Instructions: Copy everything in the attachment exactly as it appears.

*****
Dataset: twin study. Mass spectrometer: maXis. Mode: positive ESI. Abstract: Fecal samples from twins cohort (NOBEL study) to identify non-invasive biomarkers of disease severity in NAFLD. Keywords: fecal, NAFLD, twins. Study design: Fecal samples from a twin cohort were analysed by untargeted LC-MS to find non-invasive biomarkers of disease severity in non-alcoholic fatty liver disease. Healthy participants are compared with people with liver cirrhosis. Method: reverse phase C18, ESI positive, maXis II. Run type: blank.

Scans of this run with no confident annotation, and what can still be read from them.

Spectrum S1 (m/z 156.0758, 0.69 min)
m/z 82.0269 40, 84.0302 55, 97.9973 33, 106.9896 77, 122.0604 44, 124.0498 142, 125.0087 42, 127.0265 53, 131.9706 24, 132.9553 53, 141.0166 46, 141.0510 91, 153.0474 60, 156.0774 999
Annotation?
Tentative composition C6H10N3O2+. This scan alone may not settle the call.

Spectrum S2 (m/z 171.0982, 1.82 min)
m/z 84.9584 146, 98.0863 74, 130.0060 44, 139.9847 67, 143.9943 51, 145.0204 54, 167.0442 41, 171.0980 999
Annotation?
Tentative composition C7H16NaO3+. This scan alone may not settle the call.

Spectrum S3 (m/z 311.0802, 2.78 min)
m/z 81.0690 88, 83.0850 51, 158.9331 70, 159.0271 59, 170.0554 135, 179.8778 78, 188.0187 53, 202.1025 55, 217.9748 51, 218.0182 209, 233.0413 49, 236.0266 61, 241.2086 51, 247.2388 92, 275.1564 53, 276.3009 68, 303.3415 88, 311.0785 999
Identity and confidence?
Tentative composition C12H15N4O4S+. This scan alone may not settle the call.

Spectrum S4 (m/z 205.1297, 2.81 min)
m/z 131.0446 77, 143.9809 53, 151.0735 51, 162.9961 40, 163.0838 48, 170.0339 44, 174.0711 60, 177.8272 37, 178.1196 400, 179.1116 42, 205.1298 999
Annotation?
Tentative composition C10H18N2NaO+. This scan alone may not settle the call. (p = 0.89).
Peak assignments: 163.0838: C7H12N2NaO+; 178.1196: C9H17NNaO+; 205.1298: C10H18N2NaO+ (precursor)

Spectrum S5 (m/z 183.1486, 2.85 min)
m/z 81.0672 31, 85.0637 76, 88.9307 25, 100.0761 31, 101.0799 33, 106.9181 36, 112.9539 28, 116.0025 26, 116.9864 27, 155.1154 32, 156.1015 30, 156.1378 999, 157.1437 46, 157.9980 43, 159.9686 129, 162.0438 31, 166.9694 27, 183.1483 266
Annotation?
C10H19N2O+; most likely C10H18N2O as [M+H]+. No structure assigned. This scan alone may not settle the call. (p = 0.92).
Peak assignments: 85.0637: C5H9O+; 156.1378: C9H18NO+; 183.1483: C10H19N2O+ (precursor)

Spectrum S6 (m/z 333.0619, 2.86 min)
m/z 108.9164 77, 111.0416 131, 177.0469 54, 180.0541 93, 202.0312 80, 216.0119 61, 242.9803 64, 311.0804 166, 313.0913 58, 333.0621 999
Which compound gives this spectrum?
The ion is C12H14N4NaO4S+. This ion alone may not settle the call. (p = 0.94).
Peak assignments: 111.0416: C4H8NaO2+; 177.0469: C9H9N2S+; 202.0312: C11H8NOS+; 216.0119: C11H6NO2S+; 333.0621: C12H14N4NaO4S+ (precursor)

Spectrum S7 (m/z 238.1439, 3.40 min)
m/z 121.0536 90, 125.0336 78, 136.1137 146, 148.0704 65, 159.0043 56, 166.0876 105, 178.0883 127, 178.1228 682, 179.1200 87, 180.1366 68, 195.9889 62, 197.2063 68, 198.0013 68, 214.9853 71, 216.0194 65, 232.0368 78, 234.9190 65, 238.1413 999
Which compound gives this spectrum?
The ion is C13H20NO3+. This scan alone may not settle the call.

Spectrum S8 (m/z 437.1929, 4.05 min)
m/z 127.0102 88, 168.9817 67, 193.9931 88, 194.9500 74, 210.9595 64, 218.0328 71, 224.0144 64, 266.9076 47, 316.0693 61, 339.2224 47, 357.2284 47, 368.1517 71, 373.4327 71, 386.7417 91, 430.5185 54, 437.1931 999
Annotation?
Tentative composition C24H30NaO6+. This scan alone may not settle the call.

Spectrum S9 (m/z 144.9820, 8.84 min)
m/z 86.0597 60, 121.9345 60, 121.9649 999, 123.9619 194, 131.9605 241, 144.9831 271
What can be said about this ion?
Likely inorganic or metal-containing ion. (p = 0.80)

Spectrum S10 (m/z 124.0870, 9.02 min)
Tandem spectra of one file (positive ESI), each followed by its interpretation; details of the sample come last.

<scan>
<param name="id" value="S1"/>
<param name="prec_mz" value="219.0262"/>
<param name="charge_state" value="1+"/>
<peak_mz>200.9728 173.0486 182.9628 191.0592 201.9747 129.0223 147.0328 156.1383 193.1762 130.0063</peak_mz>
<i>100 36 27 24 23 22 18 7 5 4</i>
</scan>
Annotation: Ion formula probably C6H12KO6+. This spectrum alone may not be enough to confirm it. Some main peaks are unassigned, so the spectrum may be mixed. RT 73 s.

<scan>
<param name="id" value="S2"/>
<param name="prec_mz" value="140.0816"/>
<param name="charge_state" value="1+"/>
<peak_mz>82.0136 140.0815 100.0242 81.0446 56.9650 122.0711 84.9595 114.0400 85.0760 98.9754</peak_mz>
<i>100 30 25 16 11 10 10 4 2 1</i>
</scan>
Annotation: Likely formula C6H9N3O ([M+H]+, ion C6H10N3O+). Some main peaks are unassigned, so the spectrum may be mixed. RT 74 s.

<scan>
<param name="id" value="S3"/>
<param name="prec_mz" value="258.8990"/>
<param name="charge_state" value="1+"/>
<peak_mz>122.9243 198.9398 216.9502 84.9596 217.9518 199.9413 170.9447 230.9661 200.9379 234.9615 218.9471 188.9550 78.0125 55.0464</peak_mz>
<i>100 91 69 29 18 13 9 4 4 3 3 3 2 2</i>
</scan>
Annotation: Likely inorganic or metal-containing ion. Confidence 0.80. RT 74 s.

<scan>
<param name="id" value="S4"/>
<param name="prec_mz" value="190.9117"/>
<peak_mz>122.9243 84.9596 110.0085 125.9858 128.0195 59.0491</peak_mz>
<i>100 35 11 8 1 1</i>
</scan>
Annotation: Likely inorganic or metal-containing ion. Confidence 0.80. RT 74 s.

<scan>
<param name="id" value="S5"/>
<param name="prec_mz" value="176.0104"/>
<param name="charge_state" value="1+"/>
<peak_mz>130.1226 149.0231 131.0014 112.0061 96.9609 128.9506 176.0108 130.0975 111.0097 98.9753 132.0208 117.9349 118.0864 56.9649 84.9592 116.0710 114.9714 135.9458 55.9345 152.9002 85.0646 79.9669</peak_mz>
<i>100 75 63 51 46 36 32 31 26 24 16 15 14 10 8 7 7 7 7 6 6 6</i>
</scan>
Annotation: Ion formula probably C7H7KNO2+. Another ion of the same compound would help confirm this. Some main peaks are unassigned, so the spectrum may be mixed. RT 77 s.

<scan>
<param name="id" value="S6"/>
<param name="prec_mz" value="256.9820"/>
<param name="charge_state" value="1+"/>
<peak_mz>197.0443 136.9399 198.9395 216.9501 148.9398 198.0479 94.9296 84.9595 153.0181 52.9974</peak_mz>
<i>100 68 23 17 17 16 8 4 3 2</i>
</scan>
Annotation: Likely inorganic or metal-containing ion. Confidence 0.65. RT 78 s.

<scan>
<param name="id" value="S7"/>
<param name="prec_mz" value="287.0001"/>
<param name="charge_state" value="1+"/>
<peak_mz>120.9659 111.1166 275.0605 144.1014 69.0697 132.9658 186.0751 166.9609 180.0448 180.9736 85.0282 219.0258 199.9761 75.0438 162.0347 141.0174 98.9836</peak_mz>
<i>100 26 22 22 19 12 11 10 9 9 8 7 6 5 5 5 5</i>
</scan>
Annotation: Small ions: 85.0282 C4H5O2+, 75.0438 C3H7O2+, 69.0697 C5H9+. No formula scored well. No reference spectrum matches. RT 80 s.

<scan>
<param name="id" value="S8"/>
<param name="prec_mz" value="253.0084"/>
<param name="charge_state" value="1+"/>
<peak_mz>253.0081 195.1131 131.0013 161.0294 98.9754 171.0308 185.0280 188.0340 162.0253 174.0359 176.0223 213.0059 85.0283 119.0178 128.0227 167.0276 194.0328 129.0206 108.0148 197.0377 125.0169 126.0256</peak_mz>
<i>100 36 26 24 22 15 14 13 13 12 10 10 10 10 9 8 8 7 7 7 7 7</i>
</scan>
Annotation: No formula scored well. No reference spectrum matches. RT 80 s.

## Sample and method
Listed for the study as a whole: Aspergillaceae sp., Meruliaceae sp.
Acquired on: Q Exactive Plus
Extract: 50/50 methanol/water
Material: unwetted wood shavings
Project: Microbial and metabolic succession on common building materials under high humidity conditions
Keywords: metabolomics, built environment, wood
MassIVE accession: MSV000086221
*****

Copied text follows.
Dataset: twin study. Mass spectrometer: maXis. Mode: positive ESI. Abstract: Fecal samples from twins cohort (NOBEL study) to identify non-invasive biomarkers of disease severity in NAFLD. Keywords: fecal, NAFLD, twins. Study design: Fecal samples from a twin cohort were analysed by untargeted LC-MS to find non-invasive biomarkers of disease severity in non-alcoholic fatty liver disease. Healthy participants are compared with people with liver cirrhosis. Method: reverse phase C18, ESI positive, maXis II. Run type: blank.

Scans of this run with no confident annotation, and what can still be read from them.

Spectrum S1 (m/z 156.0758, 0.69 min)
m/z 82.0269 40, 84.0302 55, 97.9973 33, 106.9896 77, 122.0604 44, 124.0498 142, 125.0087 42, 127.0265 53, 131.9706 24, 132.9553 53, 141.0166 46, 141.0510 91, 153.0474 60, 156.0774 999
Annotation?
Tentative composition C6H10N3O2+. This scan alone may not settle the call.

Spectrum S2 (m/z 171.0982, 1.82 min)
m/z 84.9584 146, 98.0863 74, 130.0060 44, 139.9847 67, 143.9943 51, 145.0204 54, 167.0442 41, 171.0980 999
Annotation?
Tentative composition C7H16NaO3+. This scan alone may not settle the call.

Spectrum S3 (m/z 311.0802, 2.78 min)
m/z 81.0690 88, 83.0850 51, 158.9331 70, 159.0271 59, 170.0554 135, 179.8778 78, 188.0187 53, 202.1025 55, 217.9748 51, 218.0182 209, 233.0413 49, 236.0266 61, 241.2086 51, 247.2388 92, 275.1564 53, 276.3009 68, 303.3415 88, 311.0785 999
Identity and confidence?
Tentative composition C12H15N4O4S+. This scan alone may not settle the call.

Spectrum S4 (m/z 205.1297, 2.81 min)
m/z 131.0446 77, 143.9809 53, 151.0735 51, 162.9961 40, 163.0838 48, 170.0339 44, 174.0711 60, 177.8272 37, 178.1196 400, 179.1116 42, 205.1298 999
Annotation?
Tentative composition C10H18N2NaO+. This scan alone may not settle the call. (p = 0.89).
Peak assignments: 163.0838: C7H12N2NaO+; 178.1196: C9H17NNaO+; 205.1298: C10H18N2NaO+ (precursor)

Spectrum S5 (m/z 183.1486, 2.85 min)
m/z 81.0672 31, 85.0637 76, 88.9307 25, 100.0761 31, 101.0799 33, 106.9181 36, 112.9539 28, 116.0025 26, 116.9864 27, 155.1154 32, 156.1015 30, 156.1378 999, 157.1437 46, 157.9980 43, 159.9686 129, 162.0438 31, 166.9694 27, 183.1483 266
Annotation?
C10H19N2O+; most likely C10H18N2O as [M+H]+. No structure assigned. This scan alone may not settle the call. (p = 0.92).
Peak assignments: 85.0637: C5H9O+; 156.1378: C9H18NO+; 183.1483: C10H19N2O+ (precursor)

Spectrum S6 (m/z 333.0619, 2.86 min)
m/z 108.9164 77, 111.0416 131, 177.0469 54, 180.0541 93, 202.0312 80, 216.0119 61, 242.9803 64, 311.0804 166, 313.0913 58, 333.0621 999
Which compound gives this spectrum?
The ion is C12H14N4NaO4S+. This ion alone may not settle the call. (p = 0.94).
Peak assignments: 111.0416: C4H8NaO2+; 177.0469: C9H9N2S+; 202.0312: C11H8NOS+; 216.0119: C11H6NO2S+; 333.0621: C12H14N4NaO4S+ (precursor)

Spectrum S7 (m/z 238.1439, 3.40 min)
m/z 121.0536 90, 125.0336 78, 136.1137 146, 148.0704 65, 159.0043 56, 166.0876 105, 178.0883 127, 178.1228 682, 179.1200 87, 180.1366 68, 195.9889 62, 197.2063 68, 198.0013 68, 214.9853 71, 216.0194 65, 232.0368 78, 234.9190 65, 238.1413 999
Which compound gives this spectrum?
The ion is C13H20NO3+. This scan alone may not settle the call.

Spectrum S8 (m/z 437.1929, 4.05 min)
m/z 127.0102 88, 168.9817 67, 193.9931 88, 194.9500 74, 210.9595 64, 218.0328 71, 224.0144 64, 266.9076 47, 316.0693 61, 339.2224 47, 357.2284 47, 368.1517 71, 373.4327 71, 386.7417 91, 430.5185 54, 437.1931 999
Annotation?
Tentative composition C24H30NaO6+. This scan alone may not settle the call.

Spectrum S9 (m/z 144.9820, 8.84 min)
m/z 86.0597 60, 121.9345 60, 121.9649 999, 123.9619 194, 131.9605 241, 144.9831 271
What can be said about this ion?
Likely inorganic or metal-containing ion. (p = 0.80)

Spectrum S10 (m/z 124.0870, 9.02 min)
Tandem spectra of one file (positive ESI), each followed by its interpretation; details of the sample come last.

<scan>
<param name="id" value="S1"/>
<param name="prec_mz" value="219.0262"/>
<param name="charge_state" value="1+"/>
<peak_mz>200.9728 173.0486 182.9628 191.0592 201.9747 129.0223 147.0328 156.1383 193.1762 130.0063</peak_mz>
<i>100 36 27 24 23 22 18 7 5 4</i>
</scan>
Annotation: Ion formula probably C6H12KO6+. This spectrum alone may not be enough to confirm it. Some main peaks are unassigned, so the spectrum may be mixed. RT 73 s.

<scan>
<param name="id" value="S2"/>
<param name="prec_mz" value="140.0816"/>
<param name="charge_state" value="1+"/>
<peak_mz>82.0136 140.0815 100.0242 81.0446 56.9650 122.0711 84.9595 114.0400 85.0760 98.9754</peak_mz>
<i>100 30 25 16 11 10 10 4 2 1</i>
</scan>
Annotation: Likely formula C6H9N3O ([M+H]+, ion C6H10N3O+). Some main peaks are unassigned, so the spectrum may be mixed. RT 74 s.

<scan>
<param name="id" value="S3"/>
<param name="prec_mz" value="258.8990"/>
<param name="charge_state" value="1+"/>
<peak_mz>122.9243 198.9398 216.9502 84.9596 217.9518 199.9413 170.9447 230.9661 200.9379 234.9615 218.9471 188.9550 78.0125 55.0464</peak_mz>
<i>100 91 69 29 18 13 9 4 4 3 3 3 2 2</i>
</scan>
Annotation: Likely inorganic or metal-containing ion. Confidence 0.80. RT 74 s.

<scan>
<param name="id" value="S4"/>
<param name="prec_mz" value="190.9117"/>
<peak_mz>122.9243 84.9596 110.0085 125.9858 128.0195 59.0491</peak_mz>
<i>100 35 11 8 1 1</i>
</scan>
Annotation: Likely inorganic or metal-containing ion. Confidence 0.80. RT 74 s.

<scan>
<param name="id" value="S5"/>
<param name="prec_mz" value="176.0104"/>
<param name="charge_state" value="1+"/>
<peak_mz>130.1226 149.0231 131.0014 112.0061 96.9609 128.9506 176.0108 130.0975 111.0097 98.9753 132.0208 117.9349 118.0864 56.9649 84.9592 116.0710 114.9714 135.9458 55.9345 152.9002 85.0646 79.9669</peak_mz>
<i>100 75 63 51 46 36 32 31 26 24 16 15 14 10 8 7 7 7 7 6 6 6</i>
</scan>
Annotation: Ion formula probably C7H7KNO2+. Another ion of the same compound would help confirm this. Some main peaks are unassigned, so the spectrum may be mixed. RT 77 s.

<scan>
<param name="id" value="S6"/>
<param name="prec_mz" value="256.9820"/>
<param name="charge_state" value="1+"/>
<peak_mz>197.0443 136.9399 198.9395 216.9501 148.9398 198.0479 94.9296 84.9595 153.0181 52.9974</peak_mz>
<i>100 68 23 17 17 16 8 4 3 2</i>
</scan>
Annotation: Likely inorganic or metal-containing ion. Confidence 0.65. RT 78 s.

<scan>
<param name="id" value="S7"/>
<param name="prec_mz" value="287.0001"/>
<param name="charge_state" value="1+"/>
<peak_mz>120.9659 111.1166 275.0605 144.1014 69.0697 132.9658 186.0751 166.9609 180.0448 180.9736 85.0282 219.0258 199.9761 75.0438 162.0347 141.0174 98.9836</peak_mz>
<i>100 26 22 22 19 12 11 10 9 9 8 7 6 5 5 5 5</i>
</scan>
Annotation: Small ions: 85.0282 C4H5O2+, 75.0438 C3H7O2+, 69.0697 C5H9+. No formula scored well. No reference spectrum matches. RT 80 s.

<scan>
<param name="id" value="S8"/>
<param name="prec_mz" value="253.0084"/>
<param name="charge_state" value="1+"/>
<peak_mz>253.0081 195.1131 131.0013 161.0294 98.9754 171.0308 185.0280 188.0340 162.0253 174.0359 176.0223 213.0059 85.0283 119.0178 128.0227 167.0276 194.0328 129.0206 108.0148 197.0377 125.0169 126.0256</peak_mz>
<i>100 36 26 24 22 15 14 13 13 12 10 10 10 10 9 8 8 7 7 7 7 7</i>
</scan>
Annotation: No formula scored well. No reference spectrum matches. RT 80 s.

## Sample and method
Listed for the study as a whole: Aspergillaceae sp., Meruliaceae sp.
Acquired on: Q Exactive Plus
Extract: 50/50 methanol/water
Material: unwetted wood shavings
Project: Microbial and metabolic succession on common building materials under high humidity conditions
Keywords: metabolomics, built environment, wood
MassIVE accession: MSV000086221